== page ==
It should be obvious that while Dispensationalist often understand the wrath to come is the Tribulation, Reformed Theologians would reject this because they reject the idea of a seven-year Tribulation. They interpret the wrath to be hell. Both groups claim Scripture backs up their particular belief system. When Paul says in 1 Thessalonians 1:10 that Jesus rescues us from the wrath to come then emphasizes the point in 1 Thessalonians 5:9 by saying that God did not destine us for wrath but for obtaining salvation, should we be thinking of the Tribulation or of hell? The answer, I believe, is found by comparing Scripture with Scripture.

John the Baptist was well aware of the wrath that was to come. He asked the self-righteous Pharisees and Sadducees that had come out to where he was baptizing if they were trying to escape the wrath to come by claiming Abraham was their father and therefore their savior (Matthew 3:7). In reality, all of Israel was going to go through the coming wrath. This was brought out in Matthew 3:11 when John said he baptized in water but Christ will baptize them in fire—a hint of the coming Tribulation.

Peter warned Israel of this coming Tribulation in Acts 2. Those events were connected with the prophetic events of Joel 2. It is described as a day of darkness and gloom, of clouds and thick darkness. It is an event that is so catastrophic that it has no comparison. But Joel says following this will come the Day of the Lord, the Second Coming (verse 31). By comparing Joel 2:31 with Matthew 24:29 there is no doubt that the cosmic events will be a sign of the Second Coming. This coming tribulation is pictured in Isaiah 60 and described as a deep darkness but a great light will shine after this in the Millennial Kingdom. These verses give a clear order of events.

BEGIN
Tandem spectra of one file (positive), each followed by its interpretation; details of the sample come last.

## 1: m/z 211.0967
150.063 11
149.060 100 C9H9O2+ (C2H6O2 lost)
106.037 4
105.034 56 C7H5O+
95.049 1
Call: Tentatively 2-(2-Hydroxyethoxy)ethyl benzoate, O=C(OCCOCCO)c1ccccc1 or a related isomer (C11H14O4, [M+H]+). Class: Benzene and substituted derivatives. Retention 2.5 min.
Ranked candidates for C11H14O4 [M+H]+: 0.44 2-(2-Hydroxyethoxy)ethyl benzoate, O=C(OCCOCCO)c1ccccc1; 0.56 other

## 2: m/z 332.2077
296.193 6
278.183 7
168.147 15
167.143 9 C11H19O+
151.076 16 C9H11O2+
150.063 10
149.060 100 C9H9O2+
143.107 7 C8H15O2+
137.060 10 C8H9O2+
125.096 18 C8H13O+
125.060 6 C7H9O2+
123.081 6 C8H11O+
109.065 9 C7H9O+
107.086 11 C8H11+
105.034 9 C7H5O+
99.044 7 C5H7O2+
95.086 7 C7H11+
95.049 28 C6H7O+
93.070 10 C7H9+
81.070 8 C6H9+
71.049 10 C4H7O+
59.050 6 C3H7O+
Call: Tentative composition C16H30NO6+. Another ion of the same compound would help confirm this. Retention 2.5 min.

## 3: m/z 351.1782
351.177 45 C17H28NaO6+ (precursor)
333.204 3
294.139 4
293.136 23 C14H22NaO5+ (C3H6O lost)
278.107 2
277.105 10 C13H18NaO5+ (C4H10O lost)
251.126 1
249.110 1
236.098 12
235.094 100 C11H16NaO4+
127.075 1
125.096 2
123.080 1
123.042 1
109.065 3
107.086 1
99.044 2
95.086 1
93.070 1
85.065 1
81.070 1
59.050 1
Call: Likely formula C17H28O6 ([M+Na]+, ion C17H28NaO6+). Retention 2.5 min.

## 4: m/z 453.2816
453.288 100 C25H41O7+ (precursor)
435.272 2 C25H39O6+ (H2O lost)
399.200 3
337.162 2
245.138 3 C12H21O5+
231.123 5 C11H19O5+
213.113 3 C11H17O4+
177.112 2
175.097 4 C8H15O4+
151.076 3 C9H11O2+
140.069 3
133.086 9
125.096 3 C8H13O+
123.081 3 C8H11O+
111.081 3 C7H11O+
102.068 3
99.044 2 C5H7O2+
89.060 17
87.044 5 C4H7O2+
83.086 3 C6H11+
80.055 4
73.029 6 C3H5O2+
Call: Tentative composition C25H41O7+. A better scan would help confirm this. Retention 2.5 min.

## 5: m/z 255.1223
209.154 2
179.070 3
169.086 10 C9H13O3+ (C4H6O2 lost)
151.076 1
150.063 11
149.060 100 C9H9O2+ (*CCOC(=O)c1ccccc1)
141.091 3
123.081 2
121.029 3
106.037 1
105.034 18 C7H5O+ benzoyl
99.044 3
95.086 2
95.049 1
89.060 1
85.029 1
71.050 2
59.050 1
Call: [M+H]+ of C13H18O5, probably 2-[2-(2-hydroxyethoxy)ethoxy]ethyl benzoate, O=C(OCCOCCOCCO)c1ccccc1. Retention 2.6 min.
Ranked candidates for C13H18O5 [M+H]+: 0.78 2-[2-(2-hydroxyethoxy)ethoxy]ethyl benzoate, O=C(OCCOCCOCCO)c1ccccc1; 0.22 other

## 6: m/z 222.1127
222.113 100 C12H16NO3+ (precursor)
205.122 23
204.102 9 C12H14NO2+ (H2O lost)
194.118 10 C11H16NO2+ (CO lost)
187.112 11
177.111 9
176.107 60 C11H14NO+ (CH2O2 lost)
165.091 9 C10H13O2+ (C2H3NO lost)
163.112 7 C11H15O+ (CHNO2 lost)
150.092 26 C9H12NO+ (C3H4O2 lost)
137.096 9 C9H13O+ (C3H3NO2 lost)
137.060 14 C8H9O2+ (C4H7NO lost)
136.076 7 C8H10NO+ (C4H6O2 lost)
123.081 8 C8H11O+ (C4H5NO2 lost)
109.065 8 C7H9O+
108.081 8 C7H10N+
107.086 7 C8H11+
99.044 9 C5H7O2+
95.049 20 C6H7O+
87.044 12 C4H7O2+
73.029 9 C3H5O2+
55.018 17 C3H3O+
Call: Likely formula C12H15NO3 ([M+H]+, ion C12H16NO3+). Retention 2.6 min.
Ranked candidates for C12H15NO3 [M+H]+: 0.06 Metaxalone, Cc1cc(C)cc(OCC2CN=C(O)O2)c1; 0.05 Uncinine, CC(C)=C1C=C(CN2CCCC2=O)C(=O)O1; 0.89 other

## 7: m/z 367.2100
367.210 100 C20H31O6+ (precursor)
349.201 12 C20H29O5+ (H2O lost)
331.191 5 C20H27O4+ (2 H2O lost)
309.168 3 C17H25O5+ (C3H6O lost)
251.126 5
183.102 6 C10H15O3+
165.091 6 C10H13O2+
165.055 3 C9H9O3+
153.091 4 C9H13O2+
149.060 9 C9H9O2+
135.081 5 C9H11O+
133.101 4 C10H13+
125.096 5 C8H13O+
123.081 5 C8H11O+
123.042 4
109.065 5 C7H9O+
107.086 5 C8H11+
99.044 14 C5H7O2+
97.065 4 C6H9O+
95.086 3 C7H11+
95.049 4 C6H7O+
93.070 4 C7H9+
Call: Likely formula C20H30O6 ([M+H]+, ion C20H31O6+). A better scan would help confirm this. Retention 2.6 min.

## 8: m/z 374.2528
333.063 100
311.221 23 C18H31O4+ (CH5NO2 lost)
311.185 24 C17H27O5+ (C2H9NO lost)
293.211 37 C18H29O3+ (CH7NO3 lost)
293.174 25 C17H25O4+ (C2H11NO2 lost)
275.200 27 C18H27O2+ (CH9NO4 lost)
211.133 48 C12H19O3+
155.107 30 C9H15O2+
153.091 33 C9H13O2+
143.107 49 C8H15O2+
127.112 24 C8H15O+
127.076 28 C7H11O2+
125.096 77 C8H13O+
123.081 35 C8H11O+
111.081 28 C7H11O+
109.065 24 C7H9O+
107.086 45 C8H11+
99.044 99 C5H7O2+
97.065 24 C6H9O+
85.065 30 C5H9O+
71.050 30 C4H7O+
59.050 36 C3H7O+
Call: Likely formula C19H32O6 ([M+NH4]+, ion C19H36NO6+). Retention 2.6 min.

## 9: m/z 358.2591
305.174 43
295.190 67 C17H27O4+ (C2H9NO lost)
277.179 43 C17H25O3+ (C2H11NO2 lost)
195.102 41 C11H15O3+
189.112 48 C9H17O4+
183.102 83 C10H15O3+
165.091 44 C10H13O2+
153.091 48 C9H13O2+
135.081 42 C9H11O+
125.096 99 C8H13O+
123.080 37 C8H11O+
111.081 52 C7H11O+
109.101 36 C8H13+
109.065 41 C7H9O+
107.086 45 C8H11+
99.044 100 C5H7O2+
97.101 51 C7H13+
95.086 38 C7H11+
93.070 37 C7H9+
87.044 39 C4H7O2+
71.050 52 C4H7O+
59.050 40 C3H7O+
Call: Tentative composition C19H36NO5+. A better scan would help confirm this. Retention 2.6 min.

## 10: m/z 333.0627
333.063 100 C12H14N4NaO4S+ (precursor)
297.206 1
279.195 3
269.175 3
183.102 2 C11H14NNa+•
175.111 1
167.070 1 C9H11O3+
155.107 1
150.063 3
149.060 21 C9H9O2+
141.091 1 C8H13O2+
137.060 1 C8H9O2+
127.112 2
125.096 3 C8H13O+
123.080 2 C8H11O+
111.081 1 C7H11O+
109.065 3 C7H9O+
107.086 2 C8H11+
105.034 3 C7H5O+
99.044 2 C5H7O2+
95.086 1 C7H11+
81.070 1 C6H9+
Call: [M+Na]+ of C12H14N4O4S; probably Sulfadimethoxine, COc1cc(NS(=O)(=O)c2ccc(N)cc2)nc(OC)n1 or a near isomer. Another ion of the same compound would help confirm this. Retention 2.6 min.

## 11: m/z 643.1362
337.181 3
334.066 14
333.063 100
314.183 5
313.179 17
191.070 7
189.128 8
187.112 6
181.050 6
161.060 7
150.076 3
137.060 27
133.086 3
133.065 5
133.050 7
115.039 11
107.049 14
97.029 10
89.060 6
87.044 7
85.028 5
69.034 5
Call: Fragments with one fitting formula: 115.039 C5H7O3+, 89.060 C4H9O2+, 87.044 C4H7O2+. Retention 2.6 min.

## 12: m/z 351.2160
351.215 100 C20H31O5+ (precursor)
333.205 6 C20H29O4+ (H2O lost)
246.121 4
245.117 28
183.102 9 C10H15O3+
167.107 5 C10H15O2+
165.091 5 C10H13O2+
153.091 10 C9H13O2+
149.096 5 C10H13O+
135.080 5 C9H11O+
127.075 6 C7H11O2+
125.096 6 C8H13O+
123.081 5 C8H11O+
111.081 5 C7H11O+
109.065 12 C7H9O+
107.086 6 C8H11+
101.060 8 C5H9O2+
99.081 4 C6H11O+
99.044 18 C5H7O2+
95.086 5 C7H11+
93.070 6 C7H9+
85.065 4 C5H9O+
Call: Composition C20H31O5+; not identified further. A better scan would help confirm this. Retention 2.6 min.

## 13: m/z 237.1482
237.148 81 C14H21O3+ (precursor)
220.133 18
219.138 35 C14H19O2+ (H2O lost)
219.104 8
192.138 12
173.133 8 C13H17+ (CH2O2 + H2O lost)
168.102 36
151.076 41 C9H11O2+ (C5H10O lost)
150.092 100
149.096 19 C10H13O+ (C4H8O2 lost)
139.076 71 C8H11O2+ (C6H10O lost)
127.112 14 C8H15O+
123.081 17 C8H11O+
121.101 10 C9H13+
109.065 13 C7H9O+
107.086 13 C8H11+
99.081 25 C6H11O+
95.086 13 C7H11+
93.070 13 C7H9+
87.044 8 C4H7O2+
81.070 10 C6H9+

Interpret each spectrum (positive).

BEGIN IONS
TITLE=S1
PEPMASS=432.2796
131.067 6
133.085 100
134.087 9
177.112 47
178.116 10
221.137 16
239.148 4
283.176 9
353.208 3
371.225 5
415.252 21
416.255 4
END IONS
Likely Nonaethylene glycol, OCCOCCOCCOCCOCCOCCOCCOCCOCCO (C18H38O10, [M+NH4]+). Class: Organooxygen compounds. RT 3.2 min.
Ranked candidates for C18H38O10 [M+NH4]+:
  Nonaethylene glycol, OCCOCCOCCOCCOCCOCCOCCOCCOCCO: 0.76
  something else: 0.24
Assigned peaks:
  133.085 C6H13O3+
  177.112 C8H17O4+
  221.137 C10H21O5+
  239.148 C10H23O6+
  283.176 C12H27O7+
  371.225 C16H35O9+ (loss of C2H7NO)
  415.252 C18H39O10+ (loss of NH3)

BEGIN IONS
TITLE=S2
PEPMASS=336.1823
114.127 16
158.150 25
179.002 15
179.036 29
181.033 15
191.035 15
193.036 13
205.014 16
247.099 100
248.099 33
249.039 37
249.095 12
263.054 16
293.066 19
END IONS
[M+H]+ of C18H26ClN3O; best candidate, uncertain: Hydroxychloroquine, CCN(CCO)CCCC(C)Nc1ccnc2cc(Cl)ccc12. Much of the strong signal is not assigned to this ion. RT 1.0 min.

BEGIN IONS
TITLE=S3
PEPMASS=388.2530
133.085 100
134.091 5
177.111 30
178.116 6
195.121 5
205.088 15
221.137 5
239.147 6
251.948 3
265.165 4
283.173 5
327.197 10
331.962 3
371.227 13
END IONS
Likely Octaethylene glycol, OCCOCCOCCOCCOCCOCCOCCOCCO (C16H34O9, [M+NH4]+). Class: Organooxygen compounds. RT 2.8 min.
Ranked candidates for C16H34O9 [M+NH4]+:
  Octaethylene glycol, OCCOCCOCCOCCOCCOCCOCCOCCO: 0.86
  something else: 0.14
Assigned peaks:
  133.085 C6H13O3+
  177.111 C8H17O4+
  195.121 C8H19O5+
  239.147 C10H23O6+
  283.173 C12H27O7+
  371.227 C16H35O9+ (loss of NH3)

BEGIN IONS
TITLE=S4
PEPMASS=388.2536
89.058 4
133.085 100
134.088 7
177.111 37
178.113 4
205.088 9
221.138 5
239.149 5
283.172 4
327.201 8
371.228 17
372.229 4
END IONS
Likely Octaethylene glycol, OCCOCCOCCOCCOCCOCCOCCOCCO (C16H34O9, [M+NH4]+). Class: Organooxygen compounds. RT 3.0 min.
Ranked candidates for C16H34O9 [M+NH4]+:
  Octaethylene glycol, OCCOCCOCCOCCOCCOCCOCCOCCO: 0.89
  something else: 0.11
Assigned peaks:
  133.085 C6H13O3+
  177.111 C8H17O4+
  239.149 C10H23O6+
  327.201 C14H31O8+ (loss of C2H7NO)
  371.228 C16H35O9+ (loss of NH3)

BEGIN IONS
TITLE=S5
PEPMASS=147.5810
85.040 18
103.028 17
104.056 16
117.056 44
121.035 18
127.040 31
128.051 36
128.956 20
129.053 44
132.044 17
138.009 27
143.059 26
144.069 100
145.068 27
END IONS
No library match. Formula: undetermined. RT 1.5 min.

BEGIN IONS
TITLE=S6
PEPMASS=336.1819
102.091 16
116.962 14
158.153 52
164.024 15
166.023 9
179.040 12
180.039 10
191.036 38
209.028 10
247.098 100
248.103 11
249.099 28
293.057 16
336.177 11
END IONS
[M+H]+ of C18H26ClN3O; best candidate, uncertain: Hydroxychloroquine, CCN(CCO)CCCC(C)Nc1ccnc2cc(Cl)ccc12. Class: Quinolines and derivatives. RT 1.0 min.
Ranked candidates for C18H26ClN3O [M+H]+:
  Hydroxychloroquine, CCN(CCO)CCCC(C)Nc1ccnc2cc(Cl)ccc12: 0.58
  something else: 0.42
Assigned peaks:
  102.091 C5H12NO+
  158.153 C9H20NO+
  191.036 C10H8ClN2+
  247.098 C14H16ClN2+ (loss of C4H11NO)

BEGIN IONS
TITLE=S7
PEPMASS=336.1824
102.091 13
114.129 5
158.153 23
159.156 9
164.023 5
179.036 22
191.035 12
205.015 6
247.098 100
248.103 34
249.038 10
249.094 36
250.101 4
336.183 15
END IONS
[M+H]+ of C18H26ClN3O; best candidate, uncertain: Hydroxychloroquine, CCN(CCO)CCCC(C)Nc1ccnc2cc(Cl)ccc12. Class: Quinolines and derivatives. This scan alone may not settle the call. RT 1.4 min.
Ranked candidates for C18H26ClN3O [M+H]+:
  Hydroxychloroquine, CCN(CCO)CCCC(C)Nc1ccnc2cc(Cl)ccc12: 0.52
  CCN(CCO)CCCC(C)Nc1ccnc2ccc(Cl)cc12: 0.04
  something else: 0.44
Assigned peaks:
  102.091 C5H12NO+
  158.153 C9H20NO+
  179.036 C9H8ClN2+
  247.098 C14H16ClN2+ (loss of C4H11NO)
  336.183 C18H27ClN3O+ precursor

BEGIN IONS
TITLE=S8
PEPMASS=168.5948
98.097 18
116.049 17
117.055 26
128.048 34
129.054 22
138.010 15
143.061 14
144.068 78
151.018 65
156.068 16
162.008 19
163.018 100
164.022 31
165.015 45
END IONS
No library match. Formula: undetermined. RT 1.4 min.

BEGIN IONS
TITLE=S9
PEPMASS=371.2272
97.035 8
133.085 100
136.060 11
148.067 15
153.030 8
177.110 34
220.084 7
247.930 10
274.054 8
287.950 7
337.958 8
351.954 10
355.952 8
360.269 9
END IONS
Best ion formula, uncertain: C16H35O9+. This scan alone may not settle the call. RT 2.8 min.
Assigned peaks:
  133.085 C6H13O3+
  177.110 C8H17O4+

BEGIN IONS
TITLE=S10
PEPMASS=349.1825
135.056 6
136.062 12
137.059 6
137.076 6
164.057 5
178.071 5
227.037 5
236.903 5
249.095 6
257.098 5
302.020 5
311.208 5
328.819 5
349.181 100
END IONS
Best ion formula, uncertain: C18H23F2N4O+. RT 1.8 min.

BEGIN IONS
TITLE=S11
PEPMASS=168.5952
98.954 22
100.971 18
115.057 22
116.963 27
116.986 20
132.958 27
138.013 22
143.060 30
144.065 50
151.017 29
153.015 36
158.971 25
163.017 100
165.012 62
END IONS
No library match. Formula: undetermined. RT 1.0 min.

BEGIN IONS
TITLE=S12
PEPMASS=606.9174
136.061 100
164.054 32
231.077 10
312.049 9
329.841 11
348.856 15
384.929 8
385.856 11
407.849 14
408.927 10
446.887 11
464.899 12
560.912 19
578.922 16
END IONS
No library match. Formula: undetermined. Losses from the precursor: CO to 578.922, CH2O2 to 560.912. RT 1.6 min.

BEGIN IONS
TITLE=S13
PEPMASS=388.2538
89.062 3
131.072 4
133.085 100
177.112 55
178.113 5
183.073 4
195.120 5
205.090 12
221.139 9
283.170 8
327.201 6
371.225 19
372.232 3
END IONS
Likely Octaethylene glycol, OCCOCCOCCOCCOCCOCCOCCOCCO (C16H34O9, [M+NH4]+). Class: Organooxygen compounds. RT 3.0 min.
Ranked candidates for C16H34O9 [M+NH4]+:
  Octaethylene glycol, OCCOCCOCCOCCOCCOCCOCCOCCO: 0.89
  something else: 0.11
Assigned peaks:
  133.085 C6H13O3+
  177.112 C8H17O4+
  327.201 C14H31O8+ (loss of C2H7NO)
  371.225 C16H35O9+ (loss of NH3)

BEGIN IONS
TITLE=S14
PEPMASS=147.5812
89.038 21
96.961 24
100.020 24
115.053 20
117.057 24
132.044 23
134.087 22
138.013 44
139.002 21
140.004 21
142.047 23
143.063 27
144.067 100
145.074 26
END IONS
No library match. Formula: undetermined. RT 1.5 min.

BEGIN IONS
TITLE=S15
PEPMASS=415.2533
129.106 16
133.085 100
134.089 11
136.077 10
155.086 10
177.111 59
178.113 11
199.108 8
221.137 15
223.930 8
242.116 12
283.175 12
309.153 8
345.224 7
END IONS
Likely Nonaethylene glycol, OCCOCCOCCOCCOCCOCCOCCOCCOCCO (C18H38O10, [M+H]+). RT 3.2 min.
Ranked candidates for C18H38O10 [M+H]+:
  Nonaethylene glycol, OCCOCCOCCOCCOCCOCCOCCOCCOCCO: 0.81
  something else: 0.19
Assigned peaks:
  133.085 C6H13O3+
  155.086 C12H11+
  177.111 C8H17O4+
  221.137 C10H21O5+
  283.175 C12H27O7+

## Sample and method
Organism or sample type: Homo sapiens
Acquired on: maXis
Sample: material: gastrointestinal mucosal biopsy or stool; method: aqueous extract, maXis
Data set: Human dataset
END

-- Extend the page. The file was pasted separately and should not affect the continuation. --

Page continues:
Jeremiah 30:11 gives a synopsis and purpose of the Tribulation. It is about God pouring out His wrath on the world because they are evil and a time of chastisement for Israel. It is a time of purging and purification getting them ready for the Millennial Kingdom (see also Ezekiel 20:36; Zechariah 13:8—9). Jeremiah 32:37 says that after pouring out his wrath on Israel that God will regather her into the land promised to her. Jeremiah 30 1—9 shows the final results of what God wanted to accomplish.

Refiner’s fire

Malachi 3 gives additional details saying that God will send His messenger (John the Baptist) then the Lord will suddenly come to His temple (at the Second Coming). Verses 2 and three fill us in on what happens between these two events. The Tribulation will be characterized as a refiner’s fire, taking all of Israel and purifying her so that they will be made righteous. Those in Israel who are not believers will be purged from Israel during the Tribulation. Notice that all of Israel will be going through this time of wrath but only a select few will come out the other end as refined Israel.

From the above, it’s now possible to decide if the wrath is hell or the Tribulation. Notice that all of Israel, believers and unbelievers, are going to go through the wrath. If this wrath is hell then it would appear that all of Israel will be going to hell but believers will be taken out and brought into the Millennial Kingdom. This, of course, is bad doctrine whether Reformed or Dispensational.

What about the Church?

There are many who either think the Church will go through at least part of the Tribulation or they just don’t know because they are so confused by conflicting doctrines. The answer, I believe, lies in separating truth given to Israel from truth given to the Church, the Body of Christ. It’s only possible to show the Church will go through the Tribulation when doctrine intended for Israel is mixed in with doctrine intended for the Church.